Trump can’t cancel the Iran deal, because the Iran deal is not a bilateral agreement. It is a multilateral agreement, which means that it’s not just between the US and Iran. It’s a deal struck by the US, Iran, three European States, Russia and China.
That said, if Trump had a mind to, he could cancel America’s participation in the deal. He could ask Congress – and Congress being very hawkish on Iran would no doubt acquiesce – for a restoration of the American sanctions that existed prior to 2015. But the difficulty of doing so would be that they would not be accompanied by European sanctions or Russian sanctions. And the Europeans and Russians, having not seen any evidence that the Iranians have been cheating on the deal, would have no incentive to go back in with the US. They also wouldn’t want to undercut their own businesses who are currently exploring opportunities in Iran. So it would leave the US in a much weaker position to gain economic leverage over the Iranians.
"Although I think Donald Trump will make a lot of noise about the deal, at least in the near term I don’t really see him cancelling it."
The other thing to bear in mind is that Iran has to balance two opposing interested parties in two different conflicts. In Syria, Iran is engaged alongside Russia. It’s played a significant role in the battle to retake Aleppo from the rebels. But Iran also engaged alongside the US in Iraq. To alter the nuclear deal would mean upsetting the alliances in Iraq that the US already enjoys. So Iran has a lot of strategic leverage.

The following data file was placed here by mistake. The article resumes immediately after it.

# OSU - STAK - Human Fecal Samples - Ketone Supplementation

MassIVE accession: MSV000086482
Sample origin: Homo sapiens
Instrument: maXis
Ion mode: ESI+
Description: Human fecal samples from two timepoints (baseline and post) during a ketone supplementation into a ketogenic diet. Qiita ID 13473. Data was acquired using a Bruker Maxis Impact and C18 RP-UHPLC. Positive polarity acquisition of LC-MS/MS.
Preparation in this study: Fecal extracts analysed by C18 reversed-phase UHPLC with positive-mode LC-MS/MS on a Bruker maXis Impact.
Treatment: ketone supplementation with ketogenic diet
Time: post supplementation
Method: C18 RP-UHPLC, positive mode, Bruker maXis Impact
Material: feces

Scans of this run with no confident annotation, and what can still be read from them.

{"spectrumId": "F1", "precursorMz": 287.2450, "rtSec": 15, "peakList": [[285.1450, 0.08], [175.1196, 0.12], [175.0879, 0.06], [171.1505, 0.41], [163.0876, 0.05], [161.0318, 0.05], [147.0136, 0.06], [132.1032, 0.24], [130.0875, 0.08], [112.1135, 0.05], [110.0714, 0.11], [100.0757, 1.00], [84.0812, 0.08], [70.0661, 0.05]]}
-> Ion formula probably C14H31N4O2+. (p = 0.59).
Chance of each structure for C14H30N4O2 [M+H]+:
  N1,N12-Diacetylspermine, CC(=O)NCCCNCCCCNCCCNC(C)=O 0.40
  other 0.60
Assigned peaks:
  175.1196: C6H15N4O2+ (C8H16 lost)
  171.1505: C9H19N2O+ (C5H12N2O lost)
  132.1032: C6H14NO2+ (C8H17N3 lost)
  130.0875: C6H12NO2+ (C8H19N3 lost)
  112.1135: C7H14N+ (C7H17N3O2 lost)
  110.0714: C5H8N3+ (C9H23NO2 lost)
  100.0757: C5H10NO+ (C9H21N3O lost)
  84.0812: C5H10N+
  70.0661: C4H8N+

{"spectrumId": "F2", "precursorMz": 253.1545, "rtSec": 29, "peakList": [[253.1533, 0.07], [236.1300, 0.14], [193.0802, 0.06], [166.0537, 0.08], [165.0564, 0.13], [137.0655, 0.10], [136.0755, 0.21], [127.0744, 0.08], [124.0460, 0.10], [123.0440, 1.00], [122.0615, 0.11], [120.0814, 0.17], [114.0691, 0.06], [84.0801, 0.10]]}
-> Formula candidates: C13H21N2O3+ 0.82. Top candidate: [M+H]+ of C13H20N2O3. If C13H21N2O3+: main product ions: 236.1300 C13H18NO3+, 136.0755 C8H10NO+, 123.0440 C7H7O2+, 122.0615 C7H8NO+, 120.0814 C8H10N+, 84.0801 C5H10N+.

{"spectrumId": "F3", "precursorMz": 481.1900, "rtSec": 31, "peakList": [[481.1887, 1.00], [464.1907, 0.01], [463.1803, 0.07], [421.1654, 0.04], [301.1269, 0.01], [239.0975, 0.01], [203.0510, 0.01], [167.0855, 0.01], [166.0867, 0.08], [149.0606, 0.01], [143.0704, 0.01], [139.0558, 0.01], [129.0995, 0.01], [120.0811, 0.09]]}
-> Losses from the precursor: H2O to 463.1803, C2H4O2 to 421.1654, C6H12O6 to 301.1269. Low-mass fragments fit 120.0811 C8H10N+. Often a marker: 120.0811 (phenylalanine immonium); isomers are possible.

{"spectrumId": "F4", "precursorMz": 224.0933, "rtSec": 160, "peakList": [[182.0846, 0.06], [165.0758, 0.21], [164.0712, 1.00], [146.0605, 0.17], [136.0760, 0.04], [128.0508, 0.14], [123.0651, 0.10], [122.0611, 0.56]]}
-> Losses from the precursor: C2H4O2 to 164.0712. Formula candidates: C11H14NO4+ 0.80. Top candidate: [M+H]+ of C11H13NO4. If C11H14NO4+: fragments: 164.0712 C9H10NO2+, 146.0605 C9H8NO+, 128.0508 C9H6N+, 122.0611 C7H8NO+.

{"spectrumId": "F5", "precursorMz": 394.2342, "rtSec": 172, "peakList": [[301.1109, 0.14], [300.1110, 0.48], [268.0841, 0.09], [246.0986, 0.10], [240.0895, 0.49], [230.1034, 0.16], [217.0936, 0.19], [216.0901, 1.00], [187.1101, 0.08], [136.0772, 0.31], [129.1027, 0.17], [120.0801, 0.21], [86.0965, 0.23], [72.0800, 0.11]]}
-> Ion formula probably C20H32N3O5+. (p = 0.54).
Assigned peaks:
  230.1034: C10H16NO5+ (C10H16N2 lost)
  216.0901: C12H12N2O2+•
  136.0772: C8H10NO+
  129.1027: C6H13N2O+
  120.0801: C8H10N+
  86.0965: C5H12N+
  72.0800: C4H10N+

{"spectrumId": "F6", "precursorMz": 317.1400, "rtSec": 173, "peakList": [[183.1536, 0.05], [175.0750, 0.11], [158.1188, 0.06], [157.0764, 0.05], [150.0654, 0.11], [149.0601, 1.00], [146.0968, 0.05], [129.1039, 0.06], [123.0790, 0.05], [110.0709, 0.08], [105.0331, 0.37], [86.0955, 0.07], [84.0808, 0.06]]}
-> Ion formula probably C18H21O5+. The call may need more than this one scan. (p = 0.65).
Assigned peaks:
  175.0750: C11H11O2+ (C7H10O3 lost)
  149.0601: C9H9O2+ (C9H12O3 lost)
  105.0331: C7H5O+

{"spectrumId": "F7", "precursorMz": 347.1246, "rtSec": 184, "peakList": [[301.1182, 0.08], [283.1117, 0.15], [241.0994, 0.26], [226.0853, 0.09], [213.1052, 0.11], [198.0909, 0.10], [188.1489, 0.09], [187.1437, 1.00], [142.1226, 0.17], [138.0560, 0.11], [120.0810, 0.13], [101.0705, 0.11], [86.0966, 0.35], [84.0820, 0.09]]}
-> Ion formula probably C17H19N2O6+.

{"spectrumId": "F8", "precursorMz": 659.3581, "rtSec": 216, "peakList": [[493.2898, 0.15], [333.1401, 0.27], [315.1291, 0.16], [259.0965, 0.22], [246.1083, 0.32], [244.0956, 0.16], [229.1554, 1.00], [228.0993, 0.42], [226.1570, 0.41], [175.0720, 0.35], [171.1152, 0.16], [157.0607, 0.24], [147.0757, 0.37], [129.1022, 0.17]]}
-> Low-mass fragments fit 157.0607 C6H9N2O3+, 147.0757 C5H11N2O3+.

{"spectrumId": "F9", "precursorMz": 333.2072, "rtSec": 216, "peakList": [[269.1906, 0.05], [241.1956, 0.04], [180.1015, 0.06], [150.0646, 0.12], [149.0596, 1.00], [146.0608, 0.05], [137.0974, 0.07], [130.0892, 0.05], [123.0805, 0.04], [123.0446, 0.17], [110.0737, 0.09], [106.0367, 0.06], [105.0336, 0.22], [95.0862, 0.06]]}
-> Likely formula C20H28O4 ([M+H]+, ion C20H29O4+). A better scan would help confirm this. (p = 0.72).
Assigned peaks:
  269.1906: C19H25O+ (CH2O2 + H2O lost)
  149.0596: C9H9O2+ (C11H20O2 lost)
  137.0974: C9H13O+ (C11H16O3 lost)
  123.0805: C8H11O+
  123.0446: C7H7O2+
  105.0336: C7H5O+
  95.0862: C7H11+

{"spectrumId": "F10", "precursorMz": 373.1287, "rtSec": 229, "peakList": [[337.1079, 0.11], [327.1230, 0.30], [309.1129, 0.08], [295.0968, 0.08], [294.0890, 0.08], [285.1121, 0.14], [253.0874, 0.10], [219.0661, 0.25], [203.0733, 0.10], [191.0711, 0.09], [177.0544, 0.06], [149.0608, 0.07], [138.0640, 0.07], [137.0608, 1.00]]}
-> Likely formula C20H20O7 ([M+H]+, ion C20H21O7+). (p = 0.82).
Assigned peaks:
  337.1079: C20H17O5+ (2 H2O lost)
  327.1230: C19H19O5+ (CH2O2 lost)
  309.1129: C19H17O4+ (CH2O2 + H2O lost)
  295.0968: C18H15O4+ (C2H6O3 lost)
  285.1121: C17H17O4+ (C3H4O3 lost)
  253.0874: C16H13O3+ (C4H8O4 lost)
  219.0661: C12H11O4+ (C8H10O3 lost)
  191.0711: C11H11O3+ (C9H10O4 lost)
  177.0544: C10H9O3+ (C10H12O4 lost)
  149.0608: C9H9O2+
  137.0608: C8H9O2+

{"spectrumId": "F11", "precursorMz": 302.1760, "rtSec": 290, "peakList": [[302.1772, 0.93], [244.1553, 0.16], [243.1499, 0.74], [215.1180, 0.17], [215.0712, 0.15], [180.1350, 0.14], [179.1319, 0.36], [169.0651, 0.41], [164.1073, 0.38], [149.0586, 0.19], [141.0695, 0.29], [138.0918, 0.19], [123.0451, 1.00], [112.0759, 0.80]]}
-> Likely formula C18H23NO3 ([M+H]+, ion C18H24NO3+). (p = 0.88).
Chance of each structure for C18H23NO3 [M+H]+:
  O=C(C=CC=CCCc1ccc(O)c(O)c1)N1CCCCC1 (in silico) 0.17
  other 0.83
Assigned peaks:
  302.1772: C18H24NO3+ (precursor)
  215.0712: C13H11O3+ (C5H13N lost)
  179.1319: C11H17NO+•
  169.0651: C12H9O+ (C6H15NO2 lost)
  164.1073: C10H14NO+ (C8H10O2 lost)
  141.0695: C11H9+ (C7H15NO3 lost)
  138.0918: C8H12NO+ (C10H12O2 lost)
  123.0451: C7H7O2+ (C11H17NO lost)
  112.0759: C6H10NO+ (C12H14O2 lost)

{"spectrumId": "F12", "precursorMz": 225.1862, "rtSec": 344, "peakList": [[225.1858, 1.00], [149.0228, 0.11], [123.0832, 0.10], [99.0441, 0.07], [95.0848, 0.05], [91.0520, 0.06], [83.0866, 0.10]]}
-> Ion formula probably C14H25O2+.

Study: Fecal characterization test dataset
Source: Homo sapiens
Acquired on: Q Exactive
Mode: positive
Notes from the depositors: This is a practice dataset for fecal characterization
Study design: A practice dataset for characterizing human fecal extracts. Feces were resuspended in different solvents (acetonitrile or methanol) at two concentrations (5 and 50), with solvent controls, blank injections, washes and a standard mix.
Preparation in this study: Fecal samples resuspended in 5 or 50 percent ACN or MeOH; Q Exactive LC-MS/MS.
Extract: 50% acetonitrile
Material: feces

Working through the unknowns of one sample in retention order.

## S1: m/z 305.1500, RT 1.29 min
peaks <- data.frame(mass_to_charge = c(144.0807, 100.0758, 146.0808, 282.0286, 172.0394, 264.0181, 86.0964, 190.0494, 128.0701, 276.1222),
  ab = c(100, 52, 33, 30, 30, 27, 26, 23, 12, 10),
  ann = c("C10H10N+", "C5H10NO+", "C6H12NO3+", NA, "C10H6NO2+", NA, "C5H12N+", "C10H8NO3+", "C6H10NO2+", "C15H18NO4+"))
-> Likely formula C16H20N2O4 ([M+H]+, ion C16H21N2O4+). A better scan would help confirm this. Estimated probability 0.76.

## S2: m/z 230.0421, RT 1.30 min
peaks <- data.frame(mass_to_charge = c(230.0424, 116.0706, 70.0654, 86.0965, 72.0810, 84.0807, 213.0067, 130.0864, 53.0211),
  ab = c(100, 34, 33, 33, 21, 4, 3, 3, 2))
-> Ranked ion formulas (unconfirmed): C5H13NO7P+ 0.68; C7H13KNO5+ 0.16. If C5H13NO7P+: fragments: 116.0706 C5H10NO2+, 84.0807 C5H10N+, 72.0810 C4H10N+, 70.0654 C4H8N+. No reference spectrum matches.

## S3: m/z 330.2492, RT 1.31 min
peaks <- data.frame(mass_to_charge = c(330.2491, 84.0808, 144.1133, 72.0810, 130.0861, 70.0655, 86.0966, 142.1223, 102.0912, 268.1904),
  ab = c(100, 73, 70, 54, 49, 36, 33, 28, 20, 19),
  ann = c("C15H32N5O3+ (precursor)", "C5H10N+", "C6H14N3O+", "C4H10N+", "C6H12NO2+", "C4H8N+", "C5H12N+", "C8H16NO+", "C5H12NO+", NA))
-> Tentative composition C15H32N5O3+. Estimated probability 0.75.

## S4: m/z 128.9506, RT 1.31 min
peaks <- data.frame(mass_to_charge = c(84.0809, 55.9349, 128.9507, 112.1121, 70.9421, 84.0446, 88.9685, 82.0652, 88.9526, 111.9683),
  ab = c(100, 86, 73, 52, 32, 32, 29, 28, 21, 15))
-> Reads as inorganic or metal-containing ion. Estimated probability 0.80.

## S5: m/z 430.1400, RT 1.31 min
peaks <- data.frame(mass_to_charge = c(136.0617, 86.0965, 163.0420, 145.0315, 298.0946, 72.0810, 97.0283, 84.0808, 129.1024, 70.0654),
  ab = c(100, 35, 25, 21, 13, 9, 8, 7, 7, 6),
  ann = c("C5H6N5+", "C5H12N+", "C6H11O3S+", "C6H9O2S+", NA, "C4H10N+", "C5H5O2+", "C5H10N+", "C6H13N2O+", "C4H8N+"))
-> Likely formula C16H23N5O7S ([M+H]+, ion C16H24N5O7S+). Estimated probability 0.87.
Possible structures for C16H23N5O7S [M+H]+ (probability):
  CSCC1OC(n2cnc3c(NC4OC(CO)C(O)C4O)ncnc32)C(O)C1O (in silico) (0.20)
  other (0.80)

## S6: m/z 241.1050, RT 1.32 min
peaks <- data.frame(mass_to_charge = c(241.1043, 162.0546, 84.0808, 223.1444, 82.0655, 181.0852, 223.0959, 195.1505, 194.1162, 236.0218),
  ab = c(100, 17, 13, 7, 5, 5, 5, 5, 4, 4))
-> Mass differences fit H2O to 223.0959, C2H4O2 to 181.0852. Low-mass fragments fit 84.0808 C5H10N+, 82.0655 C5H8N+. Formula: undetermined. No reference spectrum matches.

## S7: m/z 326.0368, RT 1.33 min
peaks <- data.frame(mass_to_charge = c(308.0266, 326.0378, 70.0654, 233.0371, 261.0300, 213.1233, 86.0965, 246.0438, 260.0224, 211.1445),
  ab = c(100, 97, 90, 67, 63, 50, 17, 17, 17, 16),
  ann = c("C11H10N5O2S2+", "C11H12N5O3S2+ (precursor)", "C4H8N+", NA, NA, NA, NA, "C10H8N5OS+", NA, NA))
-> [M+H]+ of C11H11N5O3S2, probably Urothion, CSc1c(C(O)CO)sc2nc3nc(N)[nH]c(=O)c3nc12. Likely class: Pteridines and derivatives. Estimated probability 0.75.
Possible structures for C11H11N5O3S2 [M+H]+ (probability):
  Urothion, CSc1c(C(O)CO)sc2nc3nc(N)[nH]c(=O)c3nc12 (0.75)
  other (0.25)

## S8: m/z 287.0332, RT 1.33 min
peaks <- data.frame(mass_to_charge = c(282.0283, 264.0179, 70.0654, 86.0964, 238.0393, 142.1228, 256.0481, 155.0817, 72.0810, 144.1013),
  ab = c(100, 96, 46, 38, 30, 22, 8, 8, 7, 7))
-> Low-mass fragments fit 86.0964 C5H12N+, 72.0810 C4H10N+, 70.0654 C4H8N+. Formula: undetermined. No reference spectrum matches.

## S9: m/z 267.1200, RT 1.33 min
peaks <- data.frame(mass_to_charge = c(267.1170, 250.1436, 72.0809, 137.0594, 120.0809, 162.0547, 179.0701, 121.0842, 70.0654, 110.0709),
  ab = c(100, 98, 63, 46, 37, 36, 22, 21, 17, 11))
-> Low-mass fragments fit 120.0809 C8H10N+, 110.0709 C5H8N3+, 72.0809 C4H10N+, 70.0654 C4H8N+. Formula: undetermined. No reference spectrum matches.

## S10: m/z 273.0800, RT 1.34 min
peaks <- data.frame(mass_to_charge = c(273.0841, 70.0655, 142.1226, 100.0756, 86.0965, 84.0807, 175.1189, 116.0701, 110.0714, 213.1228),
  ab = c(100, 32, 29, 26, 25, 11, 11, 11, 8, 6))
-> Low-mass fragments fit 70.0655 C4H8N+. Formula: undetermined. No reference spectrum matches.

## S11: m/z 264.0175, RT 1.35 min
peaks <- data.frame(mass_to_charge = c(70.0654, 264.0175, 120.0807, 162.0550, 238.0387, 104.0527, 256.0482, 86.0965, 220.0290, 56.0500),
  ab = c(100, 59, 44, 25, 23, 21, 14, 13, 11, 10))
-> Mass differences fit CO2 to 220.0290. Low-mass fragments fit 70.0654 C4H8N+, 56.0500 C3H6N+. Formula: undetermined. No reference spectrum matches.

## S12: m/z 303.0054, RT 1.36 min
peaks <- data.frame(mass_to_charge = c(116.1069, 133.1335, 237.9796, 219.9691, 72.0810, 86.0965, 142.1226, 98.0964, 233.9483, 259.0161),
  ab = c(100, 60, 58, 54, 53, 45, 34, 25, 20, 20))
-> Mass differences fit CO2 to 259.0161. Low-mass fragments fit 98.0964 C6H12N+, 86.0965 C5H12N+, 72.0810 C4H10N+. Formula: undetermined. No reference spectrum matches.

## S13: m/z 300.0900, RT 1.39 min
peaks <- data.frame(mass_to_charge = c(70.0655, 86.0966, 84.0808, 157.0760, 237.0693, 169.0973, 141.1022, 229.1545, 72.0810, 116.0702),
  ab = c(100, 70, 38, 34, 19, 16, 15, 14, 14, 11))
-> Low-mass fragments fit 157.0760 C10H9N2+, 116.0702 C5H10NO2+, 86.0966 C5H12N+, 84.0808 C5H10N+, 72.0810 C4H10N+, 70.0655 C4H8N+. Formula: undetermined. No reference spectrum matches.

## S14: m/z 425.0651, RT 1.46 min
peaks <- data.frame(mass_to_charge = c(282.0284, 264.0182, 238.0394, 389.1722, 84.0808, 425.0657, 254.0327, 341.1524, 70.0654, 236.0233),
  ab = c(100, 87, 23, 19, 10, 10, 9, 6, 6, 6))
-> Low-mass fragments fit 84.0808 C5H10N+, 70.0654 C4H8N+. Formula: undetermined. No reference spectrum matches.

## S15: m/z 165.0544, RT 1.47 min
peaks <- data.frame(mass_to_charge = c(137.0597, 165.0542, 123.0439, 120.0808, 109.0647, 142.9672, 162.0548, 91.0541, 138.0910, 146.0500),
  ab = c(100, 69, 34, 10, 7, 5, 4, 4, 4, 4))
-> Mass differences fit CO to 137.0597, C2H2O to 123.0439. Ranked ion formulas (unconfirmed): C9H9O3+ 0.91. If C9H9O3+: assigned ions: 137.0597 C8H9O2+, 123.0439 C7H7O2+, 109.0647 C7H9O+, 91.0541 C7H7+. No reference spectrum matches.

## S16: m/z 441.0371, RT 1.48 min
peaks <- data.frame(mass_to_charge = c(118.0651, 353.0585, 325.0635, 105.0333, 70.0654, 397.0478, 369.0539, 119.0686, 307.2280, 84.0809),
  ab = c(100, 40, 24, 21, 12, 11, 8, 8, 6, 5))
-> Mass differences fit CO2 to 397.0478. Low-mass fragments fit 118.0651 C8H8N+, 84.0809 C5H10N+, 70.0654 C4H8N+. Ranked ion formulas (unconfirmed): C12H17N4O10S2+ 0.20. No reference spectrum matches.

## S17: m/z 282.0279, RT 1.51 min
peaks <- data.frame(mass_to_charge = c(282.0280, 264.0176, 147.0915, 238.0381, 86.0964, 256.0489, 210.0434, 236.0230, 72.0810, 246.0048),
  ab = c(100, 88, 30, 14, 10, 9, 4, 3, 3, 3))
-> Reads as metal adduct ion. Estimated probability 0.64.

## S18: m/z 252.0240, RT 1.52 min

Although I think Donald Trump will make a lot of noise about the deal, at least in the near term I don’t really see him cancelling it. There are a lot of very good reasons not to. And people who have been close to Trump and who were critics of the deal when it was being negotiated have said plenty of things to back this assertion up, including James Mattis who’ll be his secretary of defence. In a way, Donald Trump was the only Republican in the running who might not have cancelled the deal immediately on ideological grounds. That’s because his criticism of the deal was based on his conviction that it didn’t give enough opportunities for American businesses which want to trade with Iran. He didn't have the same kind of ideological criticism of doing business with an avowed enemy of the United States that someone like Ted Cruz or Marco Rubio had.